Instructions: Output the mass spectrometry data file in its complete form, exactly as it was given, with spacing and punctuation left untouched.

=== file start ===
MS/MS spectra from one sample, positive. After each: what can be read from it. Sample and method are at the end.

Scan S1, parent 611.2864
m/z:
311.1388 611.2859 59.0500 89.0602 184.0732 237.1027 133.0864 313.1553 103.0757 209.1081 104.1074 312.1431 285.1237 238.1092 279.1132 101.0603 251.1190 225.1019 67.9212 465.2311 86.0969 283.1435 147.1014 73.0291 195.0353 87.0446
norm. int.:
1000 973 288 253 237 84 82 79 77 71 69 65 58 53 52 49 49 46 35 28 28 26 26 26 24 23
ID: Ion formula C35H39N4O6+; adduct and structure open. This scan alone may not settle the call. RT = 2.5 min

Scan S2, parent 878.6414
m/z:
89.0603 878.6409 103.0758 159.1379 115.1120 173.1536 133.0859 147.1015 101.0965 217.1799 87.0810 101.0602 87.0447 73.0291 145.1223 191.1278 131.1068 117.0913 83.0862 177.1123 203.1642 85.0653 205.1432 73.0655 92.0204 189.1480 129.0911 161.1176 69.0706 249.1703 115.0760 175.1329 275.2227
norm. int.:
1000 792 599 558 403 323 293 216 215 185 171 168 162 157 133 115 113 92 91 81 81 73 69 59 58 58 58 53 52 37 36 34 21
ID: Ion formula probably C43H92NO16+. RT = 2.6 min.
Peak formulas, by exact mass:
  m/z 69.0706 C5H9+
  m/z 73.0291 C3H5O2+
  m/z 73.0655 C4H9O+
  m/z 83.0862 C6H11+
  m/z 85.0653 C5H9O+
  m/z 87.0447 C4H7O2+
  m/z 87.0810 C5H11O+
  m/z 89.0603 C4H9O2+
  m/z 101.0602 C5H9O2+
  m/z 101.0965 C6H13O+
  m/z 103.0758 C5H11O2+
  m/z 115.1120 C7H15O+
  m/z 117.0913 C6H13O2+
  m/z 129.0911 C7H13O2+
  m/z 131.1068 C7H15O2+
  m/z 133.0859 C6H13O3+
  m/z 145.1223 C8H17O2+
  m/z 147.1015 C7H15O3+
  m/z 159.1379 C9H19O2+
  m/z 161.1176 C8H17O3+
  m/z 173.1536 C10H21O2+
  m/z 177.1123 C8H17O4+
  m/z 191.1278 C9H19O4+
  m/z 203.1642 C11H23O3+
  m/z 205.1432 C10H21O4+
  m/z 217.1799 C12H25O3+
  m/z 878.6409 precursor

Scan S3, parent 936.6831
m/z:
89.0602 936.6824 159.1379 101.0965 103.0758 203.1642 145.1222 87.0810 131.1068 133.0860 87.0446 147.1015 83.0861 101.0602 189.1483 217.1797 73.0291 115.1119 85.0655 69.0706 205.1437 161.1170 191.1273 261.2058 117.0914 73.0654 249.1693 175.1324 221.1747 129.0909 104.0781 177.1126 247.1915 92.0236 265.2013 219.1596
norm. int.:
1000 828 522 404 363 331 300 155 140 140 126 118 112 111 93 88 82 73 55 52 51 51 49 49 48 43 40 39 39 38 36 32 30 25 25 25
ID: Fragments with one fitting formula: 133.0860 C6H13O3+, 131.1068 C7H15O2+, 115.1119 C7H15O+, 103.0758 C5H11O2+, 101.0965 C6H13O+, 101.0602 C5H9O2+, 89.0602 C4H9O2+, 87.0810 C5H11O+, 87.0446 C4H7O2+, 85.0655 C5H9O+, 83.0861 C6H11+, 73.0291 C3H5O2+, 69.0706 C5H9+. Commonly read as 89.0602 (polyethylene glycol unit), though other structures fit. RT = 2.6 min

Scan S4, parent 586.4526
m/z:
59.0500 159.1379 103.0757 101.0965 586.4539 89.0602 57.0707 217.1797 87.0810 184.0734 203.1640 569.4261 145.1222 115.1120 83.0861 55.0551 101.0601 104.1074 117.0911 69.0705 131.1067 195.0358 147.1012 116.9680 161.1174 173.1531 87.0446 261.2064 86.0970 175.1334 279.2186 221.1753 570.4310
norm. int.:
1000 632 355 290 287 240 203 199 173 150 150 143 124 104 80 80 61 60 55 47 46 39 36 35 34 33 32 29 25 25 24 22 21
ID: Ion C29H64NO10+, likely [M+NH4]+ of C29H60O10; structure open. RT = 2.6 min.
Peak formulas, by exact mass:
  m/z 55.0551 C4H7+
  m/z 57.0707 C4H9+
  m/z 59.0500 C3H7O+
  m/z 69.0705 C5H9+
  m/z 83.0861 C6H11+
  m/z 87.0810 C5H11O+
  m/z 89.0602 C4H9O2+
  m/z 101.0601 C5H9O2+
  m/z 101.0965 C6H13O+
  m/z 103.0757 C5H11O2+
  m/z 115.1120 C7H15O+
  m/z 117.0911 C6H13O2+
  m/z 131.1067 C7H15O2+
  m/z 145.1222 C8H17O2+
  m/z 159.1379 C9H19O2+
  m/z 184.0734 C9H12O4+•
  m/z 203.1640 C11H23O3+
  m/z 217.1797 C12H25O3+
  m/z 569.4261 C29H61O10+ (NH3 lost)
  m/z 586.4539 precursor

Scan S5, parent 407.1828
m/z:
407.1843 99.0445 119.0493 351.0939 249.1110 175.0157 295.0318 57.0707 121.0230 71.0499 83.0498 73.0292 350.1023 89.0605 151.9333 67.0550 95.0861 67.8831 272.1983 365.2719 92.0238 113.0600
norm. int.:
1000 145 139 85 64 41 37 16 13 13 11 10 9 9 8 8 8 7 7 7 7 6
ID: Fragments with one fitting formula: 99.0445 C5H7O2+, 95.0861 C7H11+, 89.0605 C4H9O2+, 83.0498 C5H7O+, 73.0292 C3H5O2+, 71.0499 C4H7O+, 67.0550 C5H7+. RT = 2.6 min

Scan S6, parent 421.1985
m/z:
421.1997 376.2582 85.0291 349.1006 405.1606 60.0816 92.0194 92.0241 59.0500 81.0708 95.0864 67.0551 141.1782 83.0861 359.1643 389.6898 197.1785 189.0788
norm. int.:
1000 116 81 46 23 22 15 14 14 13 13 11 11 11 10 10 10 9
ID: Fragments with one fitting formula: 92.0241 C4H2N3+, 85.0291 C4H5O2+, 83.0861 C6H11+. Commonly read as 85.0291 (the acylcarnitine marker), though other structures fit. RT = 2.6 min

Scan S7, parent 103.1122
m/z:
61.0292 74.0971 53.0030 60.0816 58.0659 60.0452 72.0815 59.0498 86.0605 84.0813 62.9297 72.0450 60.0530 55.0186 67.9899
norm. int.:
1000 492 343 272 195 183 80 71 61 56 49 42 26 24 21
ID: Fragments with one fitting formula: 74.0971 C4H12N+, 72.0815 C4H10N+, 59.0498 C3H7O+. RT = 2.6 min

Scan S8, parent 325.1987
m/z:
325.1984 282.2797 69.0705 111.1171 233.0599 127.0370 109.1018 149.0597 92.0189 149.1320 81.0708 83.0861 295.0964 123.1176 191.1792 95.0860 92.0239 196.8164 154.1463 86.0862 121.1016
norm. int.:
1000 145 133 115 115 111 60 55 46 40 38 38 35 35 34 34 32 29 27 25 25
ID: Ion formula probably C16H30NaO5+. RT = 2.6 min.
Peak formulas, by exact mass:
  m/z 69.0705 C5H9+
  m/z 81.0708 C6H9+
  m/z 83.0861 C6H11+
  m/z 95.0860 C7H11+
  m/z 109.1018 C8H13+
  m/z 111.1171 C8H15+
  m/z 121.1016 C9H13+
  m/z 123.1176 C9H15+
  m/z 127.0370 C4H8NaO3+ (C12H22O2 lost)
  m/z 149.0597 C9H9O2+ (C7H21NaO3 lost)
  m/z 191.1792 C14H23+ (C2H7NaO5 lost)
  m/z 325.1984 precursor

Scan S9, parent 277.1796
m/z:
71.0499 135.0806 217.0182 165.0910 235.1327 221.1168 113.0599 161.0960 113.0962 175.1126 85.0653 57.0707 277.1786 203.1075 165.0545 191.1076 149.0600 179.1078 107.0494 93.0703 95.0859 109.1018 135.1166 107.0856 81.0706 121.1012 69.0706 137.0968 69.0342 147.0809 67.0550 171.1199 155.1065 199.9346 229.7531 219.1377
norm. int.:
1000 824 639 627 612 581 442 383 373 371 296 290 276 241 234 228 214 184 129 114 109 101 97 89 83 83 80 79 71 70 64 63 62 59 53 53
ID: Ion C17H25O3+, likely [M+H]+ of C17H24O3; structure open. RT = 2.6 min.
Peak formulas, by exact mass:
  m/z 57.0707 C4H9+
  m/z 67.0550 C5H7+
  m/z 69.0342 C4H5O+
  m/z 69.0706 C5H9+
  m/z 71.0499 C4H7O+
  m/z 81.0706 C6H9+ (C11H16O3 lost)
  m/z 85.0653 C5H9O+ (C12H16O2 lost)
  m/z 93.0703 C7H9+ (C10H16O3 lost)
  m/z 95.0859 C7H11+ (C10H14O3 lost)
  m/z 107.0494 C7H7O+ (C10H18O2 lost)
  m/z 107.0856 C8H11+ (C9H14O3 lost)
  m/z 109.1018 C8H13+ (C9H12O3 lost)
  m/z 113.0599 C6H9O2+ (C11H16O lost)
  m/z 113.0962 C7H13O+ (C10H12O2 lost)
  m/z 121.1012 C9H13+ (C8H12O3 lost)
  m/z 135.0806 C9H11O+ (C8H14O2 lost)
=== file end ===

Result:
MS/MS spectra from one sample, positive. After each: what can be read from it. Sample and method are at the end.

Scan S1, parent 611.2864
m/z:
311.1388 611.2859 59.0500 89.0602 184.0732 237.1027 133.0864 313.1553 103.0757 209.1081 104.1074 312.1431 285.1237 238.1092 279.1132 101.0603 251.1190 225.1019 67.9212 465.2311 86.0969 283.1435 147.1014 73.0291 195.0353 87.0446
norm. int.:
1000 973 288 253 237 84 82 79 77 71 69 65 58 53 52 49 49 46 35 28 28 26 26 26 24 23
ID: Ion formula C35H39N4O6+; adduct and structure open. This scan alone may not settle the call. RT = 2.5 min

Scan S2, parent 878.6414
m/z:
89.0603 878.6409 103.0758 159.1379 115.1120 173.1536 133.0859 147.1015 101.0965 217.1799 87.0810 101.0602 87.0447 73.0291 145.1223 191.1278 131.1068 117.0913 83.0862 177.1123 203.1642 85.0653 205.1432 73.0655 92.0204 189.1480 129.0911 161.1176 69.0706 249.1703 115.0760 175.1329 275.2227
norm. int.:
1000 792 599 558 403 323 293 216 215 185 171 168 162 157 133 115 113 92 91 81 81 73 69 59 58 58 58 53 52 37 36 34 21
ID: Ion formula probably C43H92NO16+. RT = 2.6 min.
Peak formulas, by exact mass:
  m/z 69.0706 C5H9+
  m/z 73.0291 C3H5O2+
  m/z 73.0655 C4H9O+
  m/z 83.0862 C6H11+
  m/z 85.0653 C5H9O+
  m/z 87.0447 C4H7O2+
  m/z 87.0810 C5H11O+
  m/z 89.0603 C4H9O2+
  m/z 101.0602 C5H9O2+
  m/z 101.0965 C6H13O+
  m/z 103.0758 C5H11O2+
  m/z 115.1120 C7H15O+
  m/z 117.0913 C6H13O2+
  m/z 129.0911 C7H13O2+
  m/z 131.1068 C7H15O2+
  m/z 133.0859 C6H13O3+
  m/z 145.1223 C8H17O2+
  m/z 147.1015 C7H15O3+
  m/z 159.1379 C9H19O2+
  m/z 161.1176 C8H17O3+
  m/z 173.1536 C10H21O2+
  m/z 177.1123 C8H17O4+
  m/z 191.1278 C9H19O4+
  m/z 203.1642 C11H23O3+
  m/z 205.1432 C10H21O4+
  m/z 217.1799 C12H25O3+
  m/z 878.6409 precursor

Scan S3, parent 936.6831
m/z:
89.0602 936.6824 159.1379 101.0965 103.0758 203.1642 145.1222 87.0810 131.1068 133.0860 87.0446 147.1015 83.0861 101.0602 189.1483 217.1797 73.0291 115.1119 85.0655 69.0706 205.1437 161.1170 191.1273 261.2058 117.0914 73.0654 249.1693 175.1324 221.1747 129.0909 104.0781 177.1126 247.1915 92.0236 265.2013 219.1596
norm. int.:
1000 828 522 404 363 331 300 155 140 140 126 118 112 111 93 88 82 73 55 52 51 51 49 49 48 43 40 39 39 38 36 32 30 25 25 25
ID: Fragments with one fitting formula: 133.0860 C6H13O3+, 131.1068 C7H15O2+, 115.1119 C7H15O+, 103.0758 C5H11O2+, 101.0965 C6H13O+, 101.0602 C5H9O2+, 89.0602 C4H9O2+, 87.0810 C5H11O+, 87.0446 C4H7O2+, 85.0655 C5H9O+, 83.0861 C6H11+, 73.0291 C3H5O2+, 69.0706 C5H9+. Commonly read as 89.0602 (polyethylene glycol unit), though other structures fit. RT = 2.6 min

Scan S4, parent 586.4526
m/z:
59.0500 159.1379 103.0757 101.0965 586.4539 89.0602 57.0707 217.1797 87.0810 184.0734 203.1640 569.4261 145.1222 115.1120 83.0861 55.0551 101.0601 104.1074 117.0911 69.0705 131.1067 195.0358 147.1012 116.9680 161.1174 173.1531 87.0446 261.2064 86.0970 175.1334 279.2186 221.1753 570.4310
norm. int.:
1000 632 355 290 287 240 203 199 173 150 150 143 124 104 80 80 61 60 55 47 46 39 36 35 34 33 32 29 25 25 24 22 21
ID: Ion C29H64NO10+, likely [M+NH4]+ of C29H60O10; structure open. RT = 2.6 min.
Peak formulas, by exact mass:
  m/z 55.0551 C4H7+
  m/z 57.0707 C4H9+
  m/z 59.0500 C3H7O+
  m/z 69.0705 C5H9+
  m/z 83.0861 C6H11+
  m/z 87.0810 C5H11O+
  m/z 89.0602 C4H9O2+
  m/z 101.0601 C5H9O2+
  m/z 101.0965 C6H13O+
  m/z 103.0757 C5H11O2+
  m/z 115.1120 C7H15O+
  m/z 117.0911 C6H13O2+
  m/z 131.1067 C7H15O2+
  m/z 145.1222 C8H17O2+
  m/z 159.1379 C9H19O2+
  m/z 184.0734 C9H12O4+•
  m/z 203.1640 C11H23O3+
  m/z 217.1797 C12H25O3+
  m/z 569.4261 C29H61O10+ (NH3 lost)
  m/z 586.4539 precursor

Scan S5, parent 407.1828
m/z:
407.1843 99.0445 119.0493 351.0939 249.1110 175.0157 295.0318 57.0707 121.0230 71.0499 83.0498 73.0292 350.1023 89.0605 151.9333 67.0550 95.0861 67.8831 272.1983 365.2719 92.0238 113.0600
norm. int.:
1000 145 139 85 64 41 37 16 13 13 11 10 9 9 8 8 8 7 7 7 7 6
ID: Fragments with one fitting formula: 99.0445 C5H7O2+, 95.0861 C7H11+, 89.0605 C4H9O2+, 83.0498 C5H7O+, 73.0292 C3H5O2+, 71.0499 C4H7O+, 67.0550 C5H7+. RT = 2.6 min

Scan S6, parent 421.1985
m/z:
421.1997 376.2582 85.0291 349.1006 405.1606 60.0816 92.0194 92.0241 59.0500 81.0708 95.0864 67.0551 141.1782 83.0861 359.1643 389.6898 197.1785 189.0788
norm. int.:
1000 116 81 46 23 22 15 14 14 13 13 11 11 11 10 10 10 9
ID: Fragments with one fitting formula: 92.0241 C4H2N3+, 85.0291 C4H5O2+, 83.0861 C6H11+. Commonly read as 85.0291 (the acylcarnitine marker), though other structures fit. RT = 2.6 min

Scan S7, parent 103.1122
m/z:
61.0292 74.0971 53.0030 60.0816 58.0659 60.0452 72.0815 59.0498 86.0605 84.0813 62.9297 72.0450 60.0530 55.0186 67.9899
norm. int.:
1000 492 343 272 195 183 80 71 61 56 49 42 26 24 21
ID: Fragments with one fitting formula: 74.0971 C4H12N+, 72.0815 C4H10N+, 59.0498 C3H7O+. RT = 2.6 min

Scan S8, parent 325.1987
m/z:
325.1984 282.2797 69.0705 111.1171 233.0599 127.0370 109.1018 149.0597 92.0189 149.1320 81.0708 83.0861 295.0964 123.1176 191.1792 95.0860 92.0239 196.8164 154.1463 86.0862 121.1016
norm. int.:
1000 145 133 115 115 111 60 55 46 40 38 38 35 35 34 34 32 29 27 25 25
ID: Ion formula probably C16H30NaO5+. RT = 2.6 min.
Peak formulas, by exact mass:
  m/z 69.0705 C5H9+
  m/z 81.0708 C6H9+
  m/z 83.0861 C6H11+
  m/z 95.0860 C7H11+
  m/z 109.1018 C8H13+
  m/z 111.1171 C8H15+
  m/z 121.1016 C9H13+
  m/z 123.1176 C9H15+
  m/z 127.0370 C4H8NaO3+ (C12H22O2 lost)
  m/z 149.0597 C9H9O2+ (C7H21NaO3 lost)
  m/z 191.1792 C14H23+ (C2H7NaO5 lost)
  m/z 325.1984 precursor

Scan S9, parent 277.1796
m/z:
71.0499 135.0806 217.0182 165.0910 235.1327 221.1168 113.0599 161.0960 113.0962 175.1126 85.0653 57.0707 277.1786 203.1075 165.0545 191.1076 149.0600 179.1078 107.0494 93.0703 95.0859 109.1018 135.1166 107.0856 81.0706 121.1012 69.0706 137.0968 69.0342 147.0809 67.0550 171.1199 155.1065 199.9346 229.7531 219.1377
norm. int.:
1000 824 639 627 612 581 442 383 373 371 296 290 276 241 234 228 214 184 129 114 109 101 97 89 83 83 80 79 71 70 64 63 62 59 53 53
ID: Ion C17H25O3+, likely [M+H]+ of C17H24O3; structure open. RT = 2.6 min.
Peak formulas, by exact mass:
  m/z 57.0707 C4H9+
  m/z 67.0550 C5H7+
  m/z 69.0342 C4H5O+
  m/z 69.0706 C5H9+
  m/z 71.0499 C4H7O+
  m/z 81.0706 C6H9+ (C11H16O3 lost)
  m/z 85.0653 C5H9O+ (C12H16O2 lost)
  m/z 93.0703 C7H9+ (C10H16O3 lost)
  m/z 95.0859 C7H11+ (C10H14O3 lost)
  m/z 107.0494 C7H7O+ (C10H18O2 lost)
  m/z 107.0856 C8H11+ (C9H14O3 lost)
  m/z 109.1018 C8H13+ (C9H12O3 lost)
  m/z 113.0599 C6H9O2+ (C11H16O lost)
  m/z 113.0962 C7H13O+ (C10H12O2 lost)
  m/z 121.1012 C9H13+ (C8H12O3 lost)
  m/z 135.0806 C9H11O+ (C8H14O2 lost)